Salomon Smith Barney, Prudential Securities, Merrill Lynch and an educational arm of the Securities Industry Association have expanded the educational programs they developed to help brokers reach young investors at local schools.
On Feb. 25, about 45 Salomon Smith Barney financial consultants spent the afternoon in classrooms in 18 states as part of the firms new Take Your Parents to School Day initiative. SSB supplies participating schools with curriculum materials such as workbooks, course outlines, Ibbotson charts and SSBs Young Investor newsletter. Its enough information to organize three 40-minute lessons on financial literacy and fiscal responsibility, SSB officials say.
Curriculum topics include basic financial literacy, setting long- and short-term investment goals, financial terms, the difference between saving and investing, and how securities are bought and sold. Students are encouraged to bring their parents to school for the final presentation, which is led by an SSB financial consultant. (Teachers handle the first two sessions.)
This rewards me both personally and professionally, says Barry Skolak, one of the participating brokers and a financial consultant with SSBs Vernon Hills, Ill., office. Education and awareness are important parts of this business.
Other wirehouses also encourage brokers to connect with young investors. On Feb. 2, brokers from 55 branches of Prudential Securities participated in Junior Achievements Groundhog Job Shadow Day, a mentoring program for middle- and high-school students, according to the company. Prudential was one of the firms that sponsored the event, which attracted nearly 100,000 volunteer mentors from a wide variety of professions.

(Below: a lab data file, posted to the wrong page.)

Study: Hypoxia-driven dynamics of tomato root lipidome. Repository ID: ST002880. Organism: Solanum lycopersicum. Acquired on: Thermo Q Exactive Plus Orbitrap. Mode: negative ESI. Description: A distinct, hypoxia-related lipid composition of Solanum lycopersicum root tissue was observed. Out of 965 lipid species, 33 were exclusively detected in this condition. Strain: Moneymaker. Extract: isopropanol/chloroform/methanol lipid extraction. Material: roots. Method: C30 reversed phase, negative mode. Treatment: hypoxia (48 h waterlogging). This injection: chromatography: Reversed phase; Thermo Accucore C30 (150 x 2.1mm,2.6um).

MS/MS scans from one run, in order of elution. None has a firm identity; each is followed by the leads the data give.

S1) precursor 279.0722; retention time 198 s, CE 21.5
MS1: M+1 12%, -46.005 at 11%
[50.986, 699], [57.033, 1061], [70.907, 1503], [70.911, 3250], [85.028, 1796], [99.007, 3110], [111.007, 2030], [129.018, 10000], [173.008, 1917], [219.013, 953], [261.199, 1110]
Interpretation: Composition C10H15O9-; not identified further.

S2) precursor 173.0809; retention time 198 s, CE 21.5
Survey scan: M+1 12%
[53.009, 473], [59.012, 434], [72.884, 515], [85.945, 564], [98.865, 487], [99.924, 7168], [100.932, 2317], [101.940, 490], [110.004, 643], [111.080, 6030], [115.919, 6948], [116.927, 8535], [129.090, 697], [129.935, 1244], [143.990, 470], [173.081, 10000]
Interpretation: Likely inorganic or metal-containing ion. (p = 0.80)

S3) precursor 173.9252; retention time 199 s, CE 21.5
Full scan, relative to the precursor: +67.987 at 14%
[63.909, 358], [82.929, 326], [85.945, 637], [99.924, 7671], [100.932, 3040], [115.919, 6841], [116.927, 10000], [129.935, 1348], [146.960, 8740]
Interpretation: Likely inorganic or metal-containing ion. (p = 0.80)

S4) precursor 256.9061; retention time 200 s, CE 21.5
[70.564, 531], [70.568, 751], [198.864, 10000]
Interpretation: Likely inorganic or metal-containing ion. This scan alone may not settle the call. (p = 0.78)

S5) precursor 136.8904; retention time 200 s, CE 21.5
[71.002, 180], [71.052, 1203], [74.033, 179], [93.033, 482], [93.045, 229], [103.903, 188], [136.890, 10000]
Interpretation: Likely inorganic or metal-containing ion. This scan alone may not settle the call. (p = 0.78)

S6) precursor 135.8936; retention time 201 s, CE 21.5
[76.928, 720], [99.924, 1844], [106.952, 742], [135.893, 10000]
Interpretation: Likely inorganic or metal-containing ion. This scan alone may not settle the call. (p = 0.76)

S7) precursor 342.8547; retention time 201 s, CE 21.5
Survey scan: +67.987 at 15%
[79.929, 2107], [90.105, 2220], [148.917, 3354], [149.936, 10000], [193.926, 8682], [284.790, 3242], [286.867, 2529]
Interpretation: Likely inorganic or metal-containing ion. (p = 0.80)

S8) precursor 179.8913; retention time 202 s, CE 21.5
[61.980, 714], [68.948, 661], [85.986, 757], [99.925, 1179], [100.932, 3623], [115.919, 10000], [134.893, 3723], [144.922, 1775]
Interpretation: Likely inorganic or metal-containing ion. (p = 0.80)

For the past six years, Merrill Lynch has designated April as National Saving Month, organizing classroom visits for its financial consultants. The firm offers students a host of educational materials including a free comic book called The Further Adventures of Savin Dave and the Compounders, a video on saving, and guidebooks for teachers and parents.
Merrill says it is expanding its efforts in 1999 by partnering with UNICEF, developing a special financial edition of BrainQuest (a childrens trivia game) carrying the Merrill Lynch trademark, and introducing a Young Entrepreneur Kit. It will also offer a packet of materials for kids with information on budgeting, credit management, investing and financial terminology.
Separately, the Securities Industry Foundation for Economic Education is also in the early stages of developing an outreach program called Broker in the Classroom, according to Assistant Director Vincent Young. Like SSBs initiative, it will provide guidelines, a curriculum and instructional materials when it is officially unveiled for schools this September. John Morton, president of the Arizona Council on Economic Education, is leading the project.
For more than 20 years, the foundation has also offered brokers the opportunity to make classroom presentations as part of The Stock Market Game, now accessible via the Internet at www.smg2000.org.-